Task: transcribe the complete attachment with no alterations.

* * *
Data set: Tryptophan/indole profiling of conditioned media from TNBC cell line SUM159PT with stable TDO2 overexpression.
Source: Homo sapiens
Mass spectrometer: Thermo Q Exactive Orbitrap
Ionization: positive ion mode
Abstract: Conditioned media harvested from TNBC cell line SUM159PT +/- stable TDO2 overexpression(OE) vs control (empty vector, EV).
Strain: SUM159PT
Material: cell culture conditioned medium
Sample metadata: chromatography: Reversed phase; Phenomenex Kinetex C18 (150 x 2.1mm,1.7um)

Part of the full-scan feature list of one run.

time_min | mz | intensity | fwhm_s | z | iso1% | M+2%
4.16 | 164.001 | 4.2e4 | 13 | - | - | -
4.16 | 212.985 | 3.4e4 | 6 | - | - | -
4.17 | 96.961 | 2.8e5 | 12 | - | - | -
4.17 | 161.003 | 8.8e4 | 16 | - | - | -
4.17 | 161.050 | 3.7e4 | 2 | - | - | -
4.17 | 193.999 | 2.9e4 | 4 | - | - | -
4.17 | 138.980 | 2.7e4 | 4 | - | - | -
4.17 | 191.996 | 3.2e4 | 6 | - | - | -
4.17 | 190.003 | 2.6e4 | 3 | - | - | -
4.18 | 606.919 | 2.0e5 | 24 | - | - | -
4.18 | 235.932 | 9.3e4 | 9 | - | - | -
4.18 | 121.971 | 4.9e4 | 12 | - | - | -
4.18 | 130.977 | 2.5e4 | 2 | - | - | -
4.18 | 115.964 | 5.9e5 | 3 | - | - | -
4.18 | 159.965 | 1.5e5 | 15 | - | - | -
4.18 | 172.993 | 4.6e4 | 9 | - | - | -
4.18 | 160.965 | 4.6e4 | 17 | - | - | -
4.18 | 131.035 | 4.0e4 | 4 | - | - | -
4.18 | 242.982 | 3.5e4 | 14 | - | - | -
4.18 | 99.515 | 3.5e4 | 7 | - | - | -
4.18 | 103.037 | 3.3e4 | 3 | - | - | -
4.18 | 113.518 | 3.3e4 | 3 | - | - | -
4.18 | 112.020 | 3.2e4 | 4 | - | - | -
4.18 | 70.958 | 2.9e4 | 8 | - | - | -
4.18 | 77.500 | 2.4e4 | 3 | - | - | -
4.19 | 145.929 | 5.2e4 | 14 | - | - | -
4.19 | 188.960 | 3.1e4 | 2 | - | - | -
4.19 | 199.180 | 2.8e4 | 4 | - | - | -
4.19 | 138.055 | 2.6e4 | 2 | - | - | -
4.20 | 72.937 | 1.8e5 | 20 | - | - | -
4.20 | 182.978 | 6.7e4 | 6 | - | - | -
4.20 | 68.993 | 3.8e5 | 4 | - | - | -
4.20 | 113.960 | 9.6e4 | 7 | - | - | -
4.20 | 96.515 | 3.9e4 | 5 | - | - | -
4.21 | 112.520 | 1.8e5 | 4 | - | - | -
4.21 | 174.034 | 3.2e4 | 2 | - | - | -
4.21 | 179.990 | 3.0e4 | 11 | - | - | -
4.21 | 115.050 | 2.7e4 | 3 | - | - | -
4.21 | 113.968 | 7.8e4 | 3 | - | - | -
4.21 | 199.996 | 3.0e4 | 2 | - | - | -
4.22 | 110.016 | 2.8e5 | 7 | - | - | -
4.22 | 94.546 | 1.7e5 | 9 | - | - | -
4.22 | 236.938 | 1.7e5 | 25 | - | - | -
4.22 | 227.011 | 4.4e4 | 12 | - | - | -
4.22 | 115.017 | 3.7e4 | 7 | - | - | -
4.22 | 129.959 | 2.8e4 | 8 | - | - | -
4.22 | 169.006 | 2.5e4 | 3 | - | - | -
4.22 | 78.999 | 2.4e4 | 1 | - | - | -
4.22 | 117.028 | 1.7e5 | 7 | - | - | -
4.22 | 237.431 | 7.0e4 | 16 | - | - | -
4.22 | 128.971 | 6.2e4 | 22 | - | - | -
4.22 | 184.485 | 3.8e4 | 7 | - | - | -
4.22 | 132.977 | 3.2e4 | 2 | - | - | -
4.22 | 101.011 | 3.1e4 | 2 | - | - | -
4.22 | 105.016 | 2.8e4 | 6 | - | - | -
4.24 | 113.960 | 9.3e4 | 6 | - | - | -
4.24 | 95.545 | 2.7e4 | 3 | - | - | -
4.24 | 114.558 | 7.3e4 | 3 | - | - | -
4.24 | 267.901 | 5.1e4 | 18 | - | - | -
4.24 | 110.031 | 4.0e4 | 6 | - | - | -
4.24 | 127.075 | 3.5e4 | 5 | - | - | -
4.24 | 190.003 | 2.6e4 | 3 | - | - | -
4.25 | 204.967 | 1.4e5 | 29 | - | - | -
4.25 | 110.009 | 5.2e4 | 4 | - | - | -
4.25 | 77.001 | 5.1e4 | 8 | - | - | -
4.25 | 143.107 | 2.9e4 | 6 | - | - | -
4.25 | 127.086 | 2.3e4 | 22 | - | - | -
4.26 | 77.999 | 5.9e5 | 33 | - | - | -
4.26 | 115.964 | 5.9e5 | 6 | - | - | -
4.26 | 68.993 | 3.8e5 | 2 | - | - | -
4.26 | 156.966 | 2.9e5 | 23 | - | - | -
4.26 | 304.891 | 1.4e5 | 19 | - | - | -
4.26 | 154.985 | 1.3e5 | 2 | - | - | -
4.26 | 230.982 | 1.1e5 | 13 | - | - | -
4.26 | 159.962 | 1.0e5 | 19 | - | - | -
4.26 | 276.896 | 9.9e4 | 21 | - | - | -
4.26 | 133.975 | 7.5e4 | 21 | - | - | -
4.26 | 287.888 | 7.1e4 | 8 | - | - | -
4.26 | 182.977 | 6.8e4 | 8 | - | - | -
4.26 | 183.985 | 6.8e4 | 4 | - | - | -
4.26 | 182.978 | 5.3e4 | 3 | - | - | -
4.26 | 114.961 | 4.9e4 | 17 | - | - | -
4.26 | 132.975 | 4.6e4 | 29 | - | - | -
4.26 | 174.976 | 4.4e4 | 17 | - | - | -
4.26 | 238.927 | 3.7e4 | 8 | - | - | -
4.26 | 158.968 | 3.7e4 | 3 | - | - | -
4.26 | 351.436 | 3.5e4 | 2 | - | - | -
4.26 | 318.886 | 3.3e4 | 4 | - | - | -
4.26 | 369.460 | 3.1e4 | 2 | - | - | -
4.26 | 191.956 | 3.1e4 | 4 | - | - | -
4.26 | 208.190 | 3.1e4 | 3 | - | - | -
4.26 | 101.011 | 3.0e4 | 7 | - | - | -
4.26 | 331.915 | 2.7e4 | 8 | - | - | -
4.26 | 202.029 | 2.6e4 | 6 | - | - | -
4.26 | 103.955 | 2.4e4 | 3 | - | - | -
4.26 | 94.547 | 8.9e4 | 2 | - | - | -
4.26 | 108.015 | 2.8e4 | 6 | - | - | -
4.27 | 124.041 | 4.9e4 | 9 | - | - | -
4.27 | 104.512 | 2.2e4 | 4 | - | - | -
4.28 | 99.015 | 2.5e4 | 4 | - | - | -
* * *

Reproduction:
Data set: Tryptophan/indole profiling of conditioned media from TNBC cell line SUM159PT with stable TDO2 overexpression.
Source: Homo sapiens
Mass spectrometer: Thermo Q Exactive Orbitrap
Ionization: positive ion mode
Abstract: Conditioned media harvested from TNBC cell line SUM159PT +/- stable TDO2 overexpression(OE) vs control (empty vector, EV).
Strain: SUM159PT
Material: cell culture conditioned medium
Sample metadata: chromatography: Reversed phase; Phenomenex Kinetex C18 (150 x 2.1mm,1.7um)

Part of the full-scan feature list of one run.

time_min | mz | intensity | fwhm_s | z | iso1% | M+2%
4.16 | 164.001 | 4.2e4 | 13 | - | - | -
4.16 | 212.985 | 3.4e4 | 6 | - | - | -
4.17 | 96.961 | 2.8e5 | 12 | - | - | -
4.17 | 161.003 | 8.8e4 | 16 | - | - | -
4.17 | 161.050 | 3.7e4 | 2 | - | - | -
4.17 | 193.999 | 2.9e4 | 4 | - | - | -
4.17 | 138.980 | 2.7e4 | 4 | - | - | -
4.17 | 191.996 | 3.2e4 | 6 | - | - | -
4.17 | 190.003 | 2.6e4 | 3 | - | - | -
4.18 | 606.919 | 2.0e5 | 24 | - | - | -
4.18 | 235.932 | 9.3e4 | 9 | - | - | -
4.18 | 121.971 | 4.9e4 | 12 | - | - | -
4.18 | 130.977 | 2.5e4 | 2 | - | - | -
4.18 | 115.964 | 5.9e5 | 3 | - | - | -
4.18 | 159.965 | 1.5e5 | 15 | - | - | -
4.18 | 172.993 | 4.6e4 | 9 | - | - | -
4.18 | 160.965 | 4.6e4 | 17 | - | - | -
4.18 | 131.035 | 4.0e4 | 4 | - | - | -
4.18 | 242.982 | 3.5e4 | 14 | - | - | -
4.18 | 99.515 | 3.5e4 | 7 | - | - | -
4.18 | 103.037 | 3.3e4 | 3 | - | - | -
4.18 | 113.518 | 3.3e4 | 3 | - | - | -
4.18 | 112.020 | 3.2e4 | 4 | - | - | -
4.18 | 70.958 | 2.9e4 | 8 | - | - | -
4.18 | 77.500 | 2.4e4 | 3 | - | - | -
4.19 | 145.929 | 5.2e4 | 14 | - | - | -
4.19 | 188.960 | 3.1e4 | 2 | - | - | -
4.19 | 199.180 | 2.8e4 | 4 | - | - | -
4.19 | 138.055 | 2.6e4 | 2 | - | - | -
4.20 | 72.937 | 1.8e5 | 20 | - | - | -
4.20 | 182.978 | 6.7e4 | 6 | - | - | -
4.20 | 68.993 | 3.8e5 | 4 | - | - | -
4.20 | 113.960 | 9.6e4 | 7 | - | - | -
4.20 | 96.515 | 3.9e4 | 5 | - | - | -
4.21 | 112.520 | 1.8e5 | 4 | - | - | -
4.21 | 174.034 | 3.2e4 | 2 | - | - | -
4.21 | 179.990 | 3.0e4 | 11 | - | - | -
4.21 | 115.050 | 2.7e4 | 3 | - | - | -
4.21 | 113.968 | 7.8e4 | 3 | - | - | -
4.21 | 199.996 | 3.0e4 | 2 | - | - | -
4.22 | 110.016 | 2.8e5 | 7 | - | - | -
4.22 | 94.546 | 1.7e5 | 9 | - | - | -
4.22 | 236.938 | 1.7e5 | 25 | - | - | -
4.22 | 227.011 | 4.4e4 | 12 | - | - | -
4.22 | 115.017 | 3.7e4 | 7 | - | - | -
4.22 | 129.959 | 2.8e4 | 8 | - | - | -
4.22 | 169.006 | 2.5e4 | 3 | - | - | -
4.22 | 78.999 | 2.4e4 | 1 | - | - | -
4.22 | 117.028 | 1.7e5 | 7 | - | - | -
4.22 | 237.431 | 7.0e4 | 16 | - | - | -
4.22 | 128.971 | 6.2e4 | 22 | - | - | -
4.22 | 184.485 | 3.8e4 | 7 | - | - | -
4.22 | 132.977 | 3.2e4 | 2 | - | - | -
4.22 | 101.011 | 3.1e4 | 2 | - | - | -
4.22 | 105.016 | 2.8e4 | 6 | - | - | -
4.24 | 113.960 | 9.3e4 | 6 | - | - | -
4.24 | 95.545 | 2.7e4 | 3 | - | - | -
4.24 | 114.558 | 7.3e4 | 3 | - | - | -
4.24 | 267.901 | 5.1e4 | 18 | - | - | -
4.24 | 110.031 | 4.0e4 | 6 | - | - | -
4.24 | 127.075 | 3.5e4 | 5 | - | - | -
4.24 | 190.003 | 2.6e4 | 3 | - | - | -
4.25 | 204.967 | 1.4e5 | 29 | - | - | -
4.25 | 110.009 | 5.2e4 | 4 | - | - | -
4.25 | 77.001 | 5.1e4 | 8 | - | - | -
4.25 | 143.107 | 2.9e4 | 6 | - | - | -
4.25 | 127.086 | 2.3e4 | 22 | - | - | -
4.26 | 77.999 | 5.9e5 | 33 | - | - | -
4.26 | 115.964 | 5.9e5 | 6 | - | - | -
4.26 | 68.993 | 3.8e5 | 2 | - | - | -
4.26 | 156.966 | 2.9e5 | 23 | - | - | -
4.26 | 304.891 | 1.4e5 | 19 | - | - | -
4.26 | 154.985 | 1.3e5 | 2 | - | - | -
4.26 | 230.982 | 1.1e5 | 13 | - | - | -
4.26 | 159.962 | 1.0e5 | 19 | - | - | -
4.26 | 276.896 | 9.9e4 | 21 | - | - | -
4.26 | 133.975 | 7.5e4 | 21 | - | - | -
4.26 | 287.888 | 7.1e4 | 8 | - | - | -
4.26 | 182.977 | 6.8e4 | 8 | - | - | -
4.26 | 183.985 | 6.8e4 | 4 | - | - | -
4.26 | 182.978 | 5.3e4 | 3 | - | - | -
4.26 | 114.961 | 4.9e4 | 17 | - | - | -
4.26 | 132.975 | 4.6e4 | 29 | - | - | -
4.26 | 174.976 | 4.4e4 | 17 | - | - | -
4.26 | 238.927 | 3.7e4 | 8 | - | - | -
4.26 | 158.968 | 3.7e4 | 3 | - | - | -
4.26 | 351.436 | 3.5e4 | 2 | - | - | -
4.26 | 318.886 | 3.3e4 | 4 | - | - | -
4.26 | 369.460 | 3.1e4 | 2 | - | - | -
4.26 | 191.956 | 3.1e4 | 4 | - | - | -
4.26 | 208.190 | 3.1e4 | 3 | - | - | -
4.26 | 101.011 | 3.0e4 | 7 | - | - | -
4.26 | 331.915 | 2.7e4 | 8 | - | - | -
4.26 | 202.029 | 2.6e4 | 6 | - | - | -
4.26 | 103.955 | 2.4e4 | 3 | - | - | -
4.26 | 94.547 | 8.9e4 | 2 | - | - | -
4.26 | 108.015 | 2.8e4 | 6 | - | - | -
4.27 | 124.041 | 4.9e4 | 9 | - | - | -
4.27 | 104.512 | 2.2e4 | 4 | - | - | -
4.28 | 99.015 | 2.5e4 | 4 | - | - | -